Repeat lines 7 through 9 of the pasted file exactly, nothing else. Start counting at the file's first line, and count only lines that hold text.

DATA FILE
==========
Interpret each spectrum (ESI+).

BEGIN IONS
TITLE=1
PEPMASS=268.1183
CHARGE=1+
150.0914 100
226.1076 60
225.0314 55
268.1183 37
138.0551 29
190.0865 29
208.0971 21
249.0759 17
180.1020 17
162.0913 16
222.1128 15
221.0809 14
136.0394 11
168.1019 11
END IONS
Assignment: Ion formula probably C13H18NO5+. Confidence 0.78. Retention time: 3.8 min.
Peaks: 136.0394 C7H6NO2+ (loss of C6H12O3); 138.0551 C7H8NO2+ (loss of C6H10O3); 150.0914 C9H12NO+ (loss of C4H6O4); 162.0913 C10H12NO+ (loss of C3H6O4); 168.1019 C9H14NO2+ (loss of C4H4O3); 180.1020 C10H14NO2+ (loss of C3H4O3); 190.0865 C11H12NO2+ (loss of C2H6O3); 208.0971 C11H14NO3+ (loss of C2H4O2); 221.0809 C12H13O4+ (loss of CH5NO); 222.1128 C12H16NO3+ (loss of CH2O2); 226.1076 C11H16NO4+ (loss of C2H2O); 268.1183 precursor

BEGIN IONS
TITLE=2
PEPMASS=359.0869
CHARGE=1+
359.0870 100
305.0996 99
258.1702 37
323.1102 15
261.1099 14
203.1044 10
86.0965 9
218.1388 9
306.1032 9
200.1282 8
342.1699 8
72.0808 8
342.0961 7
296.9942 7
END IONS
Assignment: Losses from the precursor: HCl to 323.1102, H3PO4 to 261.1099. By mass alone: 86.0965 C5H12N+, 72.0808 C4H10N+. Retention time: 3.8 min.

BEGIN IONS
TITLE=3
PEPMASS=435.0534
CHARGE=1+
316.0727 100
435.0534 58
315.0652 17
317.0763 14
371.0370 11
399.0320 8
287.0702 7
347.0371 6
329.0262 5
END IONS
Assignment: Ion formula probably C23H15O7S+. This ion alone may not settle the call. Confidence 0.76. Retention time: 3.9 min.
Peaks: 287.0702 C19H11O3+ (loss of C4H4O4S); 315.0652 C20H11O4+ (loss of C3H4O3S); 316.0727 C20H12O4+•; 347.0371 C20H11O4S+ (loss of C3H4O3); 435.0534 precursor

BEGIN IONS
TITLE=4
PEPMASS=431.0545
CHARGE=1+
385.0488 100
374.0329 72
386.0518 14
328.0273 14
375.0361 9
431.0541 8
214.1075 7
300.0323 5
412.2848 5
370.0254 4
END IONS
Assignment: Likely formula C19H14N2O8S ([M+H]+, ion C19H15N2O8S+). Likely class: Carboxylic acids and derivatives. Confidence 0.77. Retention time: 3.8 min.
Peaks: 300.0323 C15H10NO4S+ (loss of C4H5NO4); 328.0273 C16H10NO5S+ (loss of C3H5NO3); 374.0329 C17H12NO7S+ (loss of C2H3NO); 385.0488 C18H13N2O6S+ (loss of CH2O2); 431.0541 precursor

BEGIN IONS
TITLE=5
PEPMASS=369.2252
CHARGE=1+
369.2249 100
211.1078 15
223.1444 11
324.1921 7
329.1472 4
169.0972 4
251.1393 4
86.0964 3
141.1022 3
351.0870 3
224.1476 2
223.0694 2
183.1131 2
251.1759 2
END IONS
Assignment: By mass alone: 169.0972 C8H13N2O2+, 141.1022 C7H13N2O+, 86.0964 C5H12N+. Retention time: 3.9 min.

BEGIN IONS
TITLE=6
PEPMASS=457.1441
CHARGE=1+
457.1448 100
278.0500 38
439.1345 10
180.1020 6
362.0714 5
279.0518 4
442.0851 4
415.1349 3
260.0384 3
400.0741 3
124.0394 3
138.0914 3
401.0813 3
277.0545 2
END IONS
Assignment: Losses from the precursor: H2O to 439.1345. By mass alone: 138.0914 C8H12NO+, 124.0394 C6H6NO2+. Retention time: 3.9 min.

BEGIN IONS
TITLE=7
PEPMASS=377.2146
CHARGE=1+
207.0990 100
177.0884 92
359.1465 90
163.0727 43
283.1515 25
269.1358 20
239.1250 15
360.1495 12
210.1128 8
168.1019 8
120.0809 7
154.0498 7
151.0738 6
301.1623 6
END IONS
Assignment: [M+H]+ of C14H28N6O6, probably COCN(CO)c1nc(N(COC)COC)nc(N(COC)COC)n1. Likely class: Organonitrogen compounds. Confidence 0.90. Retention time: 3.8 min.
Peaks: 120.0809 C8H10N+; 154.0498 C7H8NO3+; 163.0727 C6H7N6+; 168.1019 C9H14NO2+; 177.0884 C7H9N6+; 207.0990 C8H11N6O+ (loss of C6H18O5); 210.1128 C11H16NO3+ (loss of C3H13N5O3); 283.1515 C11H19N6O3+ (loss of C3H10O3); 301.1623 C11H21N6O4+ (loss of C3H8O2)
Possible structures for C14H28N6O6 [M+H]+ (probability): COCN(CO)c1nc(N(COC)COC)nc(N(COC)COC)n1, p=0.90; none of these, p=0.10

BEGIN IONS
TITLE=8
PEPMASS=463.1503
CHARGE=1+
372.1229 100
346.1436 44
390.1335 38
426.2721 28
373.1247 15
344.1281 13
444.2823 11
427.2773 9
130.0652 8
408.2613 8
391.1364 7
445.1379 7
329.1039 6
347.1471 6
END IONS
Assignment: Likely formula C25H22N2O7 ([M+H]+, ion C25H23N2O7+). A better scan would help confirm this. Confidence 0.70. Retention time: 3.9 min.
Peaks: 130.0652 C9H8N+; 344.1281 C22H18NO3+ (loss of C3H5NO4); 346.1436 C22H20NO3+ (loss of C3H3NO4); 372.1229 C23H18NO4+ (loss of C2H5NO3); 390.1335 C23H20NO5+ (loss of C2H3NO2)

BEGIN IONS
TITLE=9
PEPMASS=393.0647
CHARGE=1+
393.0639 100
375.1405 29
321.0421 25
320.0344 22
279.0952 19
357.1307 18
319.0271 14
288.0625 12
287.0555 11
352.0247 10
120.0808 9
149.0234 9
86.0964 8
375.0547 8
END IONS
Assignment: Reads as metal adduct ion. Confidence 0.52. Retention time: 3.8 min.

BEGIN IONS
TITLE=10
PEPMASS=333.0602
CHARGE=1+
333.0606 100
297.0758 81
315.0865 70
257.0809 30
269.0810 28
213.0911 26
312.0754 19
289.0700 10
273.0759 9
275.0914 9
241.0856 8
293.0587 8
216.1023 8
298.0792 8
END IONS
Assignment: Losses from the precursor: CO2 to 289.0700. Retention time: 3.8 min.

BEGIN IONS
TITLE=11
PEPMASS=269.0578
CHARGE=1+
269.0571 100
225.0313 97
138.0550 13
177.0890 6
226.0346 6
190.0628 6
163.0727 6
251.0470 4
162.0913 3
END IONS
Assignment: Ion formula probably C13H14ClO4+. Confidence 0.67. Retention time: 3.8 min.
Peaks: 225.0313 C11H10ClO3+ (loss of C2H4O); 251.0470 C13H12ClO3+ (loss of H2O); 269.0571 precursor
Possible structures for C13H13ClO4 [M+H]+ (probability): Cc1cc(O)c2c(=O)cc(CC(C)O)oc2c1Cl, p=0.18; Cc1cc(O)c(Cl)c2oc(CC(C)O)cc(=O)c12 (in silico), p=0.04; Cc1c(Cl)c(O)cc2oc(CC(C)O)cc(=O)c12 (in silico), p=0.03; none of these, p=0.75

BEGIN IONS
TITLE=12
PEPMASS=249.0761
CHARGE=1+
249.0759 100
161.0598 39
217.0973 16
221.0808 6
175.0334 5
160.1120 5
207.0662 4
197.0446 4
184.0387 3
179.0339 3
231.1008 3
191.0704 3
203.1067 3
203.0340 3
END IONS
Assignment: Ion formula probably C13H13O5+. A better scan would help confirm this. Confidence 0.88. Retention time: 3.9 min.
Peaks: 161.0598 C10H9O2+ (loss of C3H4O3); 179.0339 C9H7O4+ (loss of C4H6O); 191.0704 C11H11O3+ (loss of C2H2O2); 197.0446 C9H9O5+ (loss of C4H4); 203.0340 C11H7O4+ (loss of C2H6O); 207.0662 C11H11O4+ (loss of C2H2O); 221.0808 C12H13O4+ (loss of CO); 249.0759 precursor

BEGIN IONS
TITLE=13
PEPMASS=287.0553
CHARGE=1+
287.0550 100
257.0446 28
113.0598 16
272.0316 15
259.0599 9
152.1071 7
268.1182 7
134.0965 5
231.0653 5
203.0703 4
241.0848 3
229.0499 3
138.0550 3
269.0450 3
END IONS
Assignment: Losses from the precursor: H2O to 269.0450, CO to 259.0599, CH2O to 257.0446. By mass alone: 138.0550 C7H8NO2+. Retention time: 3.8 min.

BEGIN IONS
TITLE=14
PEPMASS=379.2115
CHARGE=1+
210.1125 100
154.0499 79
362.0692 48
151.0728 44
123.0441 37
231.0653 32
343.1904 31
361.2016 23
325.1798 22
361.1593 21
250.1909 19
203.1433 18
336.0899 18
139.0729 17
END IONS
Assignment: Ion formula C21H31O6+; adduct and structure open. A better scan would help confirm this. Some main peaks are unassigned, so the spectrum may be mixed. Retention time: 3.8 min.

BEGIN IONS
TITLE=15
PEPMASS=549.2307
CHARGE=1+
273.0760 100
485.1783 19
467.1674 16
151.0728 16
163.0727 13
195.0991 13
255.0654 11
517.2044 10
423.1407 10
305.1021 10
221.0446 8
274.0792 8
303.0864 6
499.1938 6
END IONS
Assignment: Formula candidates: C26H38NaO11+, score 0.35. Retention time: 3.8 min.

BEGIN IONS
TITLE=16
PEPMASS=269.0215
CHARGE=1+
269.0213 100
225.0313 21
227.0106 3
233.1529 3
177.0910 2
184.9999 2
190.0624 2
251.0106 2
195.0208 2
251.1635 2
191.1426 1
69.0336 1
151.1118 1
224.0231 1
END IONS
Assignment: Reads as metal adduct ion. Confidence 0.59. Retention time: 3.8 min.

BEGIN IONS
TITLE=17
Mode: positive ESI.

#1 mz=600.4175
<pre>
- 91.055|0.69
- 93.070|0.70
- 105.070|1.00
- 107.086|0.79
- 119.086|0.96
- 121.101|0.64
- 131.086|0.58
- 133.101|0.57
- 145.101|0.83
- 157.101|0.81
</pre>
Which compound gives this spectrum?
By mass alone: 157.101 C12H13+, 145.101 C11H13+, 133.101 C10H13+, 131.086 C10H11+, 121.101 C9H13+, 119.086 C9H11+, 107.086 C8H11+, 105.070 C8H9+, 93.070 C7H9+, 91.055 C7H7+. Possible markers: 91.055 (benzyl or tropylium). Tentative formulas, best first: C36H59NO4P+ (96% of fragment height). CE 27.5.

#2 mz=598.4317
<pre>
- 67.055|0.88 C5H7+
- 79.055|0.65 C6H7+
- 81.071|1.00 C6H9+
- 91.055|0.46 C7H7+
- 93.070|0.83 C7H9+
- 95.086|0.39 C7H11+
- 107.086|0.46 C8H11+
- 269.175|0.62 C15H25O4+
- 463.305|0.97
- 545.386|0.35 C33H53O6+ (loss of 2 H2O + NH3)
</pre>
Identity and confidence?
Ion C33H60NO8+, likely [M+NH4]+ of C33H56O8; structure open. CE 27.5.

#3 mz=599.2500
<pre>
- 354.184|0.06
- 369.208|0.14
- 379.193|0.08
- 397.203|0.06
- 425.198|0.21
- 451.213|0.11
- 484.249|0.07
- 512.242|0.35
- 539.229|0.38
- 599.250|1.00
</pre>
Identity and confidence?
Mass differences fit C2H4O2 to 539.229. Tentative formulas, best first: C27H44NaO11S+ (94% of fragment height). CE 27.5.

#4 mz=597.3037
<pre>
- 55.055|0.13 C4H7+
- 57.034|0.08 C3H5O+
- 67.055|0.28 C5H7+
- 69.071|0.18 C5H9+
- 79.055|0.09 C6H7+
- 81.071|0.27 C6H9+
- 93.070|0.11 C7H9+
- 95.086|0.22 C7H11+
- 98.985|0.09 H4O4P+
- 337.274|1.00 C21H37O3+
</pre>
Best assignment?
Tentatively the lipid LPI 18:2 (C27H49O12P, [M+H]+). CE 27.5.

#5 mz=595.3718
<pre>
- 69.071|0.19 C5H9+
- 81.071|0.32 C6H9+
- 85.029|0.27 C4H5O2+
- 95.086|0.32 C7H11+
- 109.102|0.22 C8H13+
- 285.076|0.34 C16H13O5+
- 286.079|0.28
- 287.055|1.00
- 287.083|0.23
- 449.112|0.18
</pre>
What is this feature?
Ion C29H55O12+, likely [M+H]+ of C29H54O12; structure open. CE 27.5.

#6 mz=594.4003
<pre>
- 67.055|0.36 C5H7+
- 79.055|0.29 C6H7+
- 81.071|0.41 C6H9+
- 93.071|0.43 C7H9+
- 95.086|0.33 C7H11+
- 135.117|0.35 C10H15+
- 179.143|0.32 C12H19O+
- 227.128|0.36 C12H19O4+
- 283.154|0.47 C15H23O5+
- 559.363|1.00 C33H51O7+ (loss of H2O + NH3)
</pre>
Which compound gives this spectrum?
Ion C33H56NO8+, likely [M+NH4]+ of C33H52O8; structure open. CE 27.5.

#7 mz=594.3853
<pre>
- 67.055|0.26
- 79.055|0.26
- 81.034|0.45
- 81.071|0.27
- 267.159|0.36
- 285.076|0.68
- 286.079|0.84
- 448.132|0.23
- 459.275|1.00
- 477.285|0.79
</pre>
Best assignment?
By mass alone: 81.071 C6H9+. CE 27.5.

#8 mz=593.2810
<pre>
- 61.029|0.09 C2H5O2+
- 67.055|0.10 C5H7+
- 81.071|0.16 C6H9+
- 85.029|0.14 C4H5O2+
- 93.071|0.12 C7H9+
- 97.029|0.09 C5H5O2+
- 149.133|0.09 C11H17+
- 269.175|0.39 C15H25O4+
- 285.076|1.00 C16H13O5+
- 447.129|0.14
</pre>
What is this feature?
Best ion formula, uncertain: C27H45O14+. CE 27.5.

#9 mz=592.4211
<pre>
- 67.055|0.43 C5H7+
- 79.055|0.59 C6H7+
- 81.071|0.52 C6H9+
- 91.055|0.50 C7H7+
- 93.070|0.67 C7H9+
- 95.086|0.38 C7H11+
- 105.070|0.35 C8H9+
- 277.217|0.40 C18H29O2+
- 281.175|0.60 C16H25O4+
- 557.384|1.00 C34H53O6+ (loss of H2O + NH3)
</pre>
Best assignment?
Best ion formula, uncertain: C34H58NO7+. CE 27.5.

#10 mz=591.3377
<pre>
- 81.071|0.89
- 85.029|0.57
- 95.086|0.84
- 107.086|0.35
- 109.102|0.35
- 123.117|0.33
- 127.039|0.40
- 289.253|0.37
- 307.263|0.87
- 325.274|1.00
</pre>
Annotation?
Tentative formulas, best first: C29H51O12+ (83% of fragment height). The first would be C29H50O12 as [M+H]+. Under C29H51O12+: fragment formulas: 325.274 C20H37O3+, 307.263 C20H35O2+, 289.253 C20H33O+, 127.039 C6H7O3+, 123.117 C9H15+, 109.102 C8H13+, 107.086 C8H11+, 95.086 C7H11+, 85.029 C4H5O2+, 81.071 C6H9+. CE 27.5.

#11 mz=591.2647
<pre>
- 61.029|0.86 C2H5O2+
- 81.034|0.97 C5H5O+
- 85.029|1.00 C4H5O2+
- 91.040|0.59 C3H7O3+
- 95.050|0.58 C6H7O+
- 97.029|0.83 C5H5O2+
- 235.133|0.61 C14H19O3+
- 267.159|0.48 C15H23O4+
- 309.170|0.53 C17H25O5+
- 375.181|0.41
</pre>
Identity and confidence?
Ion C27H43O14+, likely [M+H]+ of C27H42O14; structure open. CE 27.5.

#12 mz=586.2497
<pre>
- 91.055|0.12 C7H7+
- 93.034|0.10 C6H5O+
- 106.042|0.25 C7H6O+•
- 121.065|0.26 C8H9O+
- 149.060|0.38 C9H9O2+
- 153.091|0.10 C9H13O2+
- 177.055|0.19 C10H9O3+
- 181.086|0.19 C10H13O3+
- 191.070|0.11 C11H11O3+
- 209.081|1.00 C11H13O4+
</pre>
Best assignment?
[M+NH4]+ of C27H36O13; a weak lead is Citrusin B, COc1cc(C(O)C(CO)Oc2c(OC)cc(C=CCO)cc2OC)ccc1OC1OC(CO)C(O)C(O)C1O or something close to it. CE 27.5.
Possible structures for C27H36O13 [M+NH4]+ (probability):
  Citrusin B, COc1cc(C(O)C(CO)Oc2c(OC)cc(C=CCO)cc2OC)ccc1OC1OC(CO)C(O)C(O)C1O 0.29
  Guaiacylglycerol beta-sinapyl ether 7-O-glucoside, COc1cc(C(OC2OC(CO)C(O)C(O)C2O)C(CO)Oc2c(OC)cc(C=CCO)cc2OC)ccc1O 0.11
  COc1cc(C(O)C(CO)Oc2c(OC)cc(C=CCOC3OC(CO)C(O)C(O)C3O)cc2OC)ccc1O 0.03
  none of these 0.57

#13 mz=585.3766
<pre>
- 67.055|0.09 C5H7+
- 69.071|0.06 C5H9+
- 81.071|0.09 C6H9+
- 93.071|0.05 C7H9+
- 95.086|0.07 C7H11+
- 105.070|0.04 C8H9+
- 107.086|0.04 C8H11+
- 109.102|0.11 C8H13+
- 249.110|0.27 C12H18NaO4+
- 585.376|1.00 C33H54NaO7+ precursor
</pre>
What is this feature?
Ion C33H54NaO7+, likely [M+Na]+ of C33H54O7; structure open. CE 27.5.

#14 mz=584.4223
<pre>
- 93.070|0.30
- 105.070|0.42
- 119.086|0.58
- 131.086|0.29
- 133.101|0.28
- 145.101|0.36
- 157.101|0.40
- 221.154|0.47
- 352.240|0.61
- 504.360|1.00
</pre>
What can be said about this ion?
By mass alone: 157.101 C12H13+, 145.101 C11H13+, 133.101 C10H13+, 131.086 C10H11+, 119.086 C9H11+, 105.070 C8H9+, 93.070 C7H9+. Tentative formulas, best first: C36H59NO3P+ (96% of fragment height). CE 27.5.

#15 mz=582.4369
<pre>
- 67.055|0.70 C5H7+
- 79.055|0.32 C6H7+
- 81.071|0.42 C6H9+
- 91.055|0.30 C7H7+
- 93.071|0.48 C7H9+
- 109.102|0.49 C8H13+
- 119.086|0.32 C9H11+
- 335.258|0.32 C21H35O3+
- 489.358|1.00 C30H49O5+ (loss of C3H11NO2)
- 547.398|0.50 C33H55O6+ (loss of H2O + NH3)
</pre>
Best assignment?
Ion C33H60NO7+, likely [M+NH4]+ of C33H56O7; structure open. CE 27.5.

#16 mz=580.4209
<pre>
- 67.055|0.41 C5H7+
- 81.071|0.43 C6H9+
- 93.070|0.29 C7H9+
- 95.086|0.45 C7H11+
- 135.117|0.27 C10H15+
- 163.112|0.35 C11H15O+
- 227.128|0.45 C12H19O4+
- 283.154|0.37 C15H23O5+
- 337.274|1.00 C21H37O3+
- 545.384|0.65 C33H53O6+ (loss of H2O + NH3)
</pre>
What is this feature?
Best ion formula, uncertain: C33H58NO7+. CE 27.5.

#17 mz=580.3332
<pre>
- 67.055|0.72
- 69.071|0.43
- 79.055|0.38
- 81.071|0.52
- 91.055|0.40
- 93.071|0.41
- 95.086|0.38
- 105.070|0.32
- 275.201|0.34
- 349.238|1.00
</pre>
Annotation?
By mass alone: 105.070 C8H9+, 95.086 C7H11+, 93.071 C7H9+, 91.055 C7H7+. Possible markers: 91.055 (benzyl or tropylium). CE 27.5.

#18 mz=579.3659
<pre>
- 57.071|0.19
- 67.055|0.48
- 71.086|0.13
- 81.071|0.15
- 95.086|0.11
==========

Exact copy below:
226.1076 60
225.0314 55
268.1183 37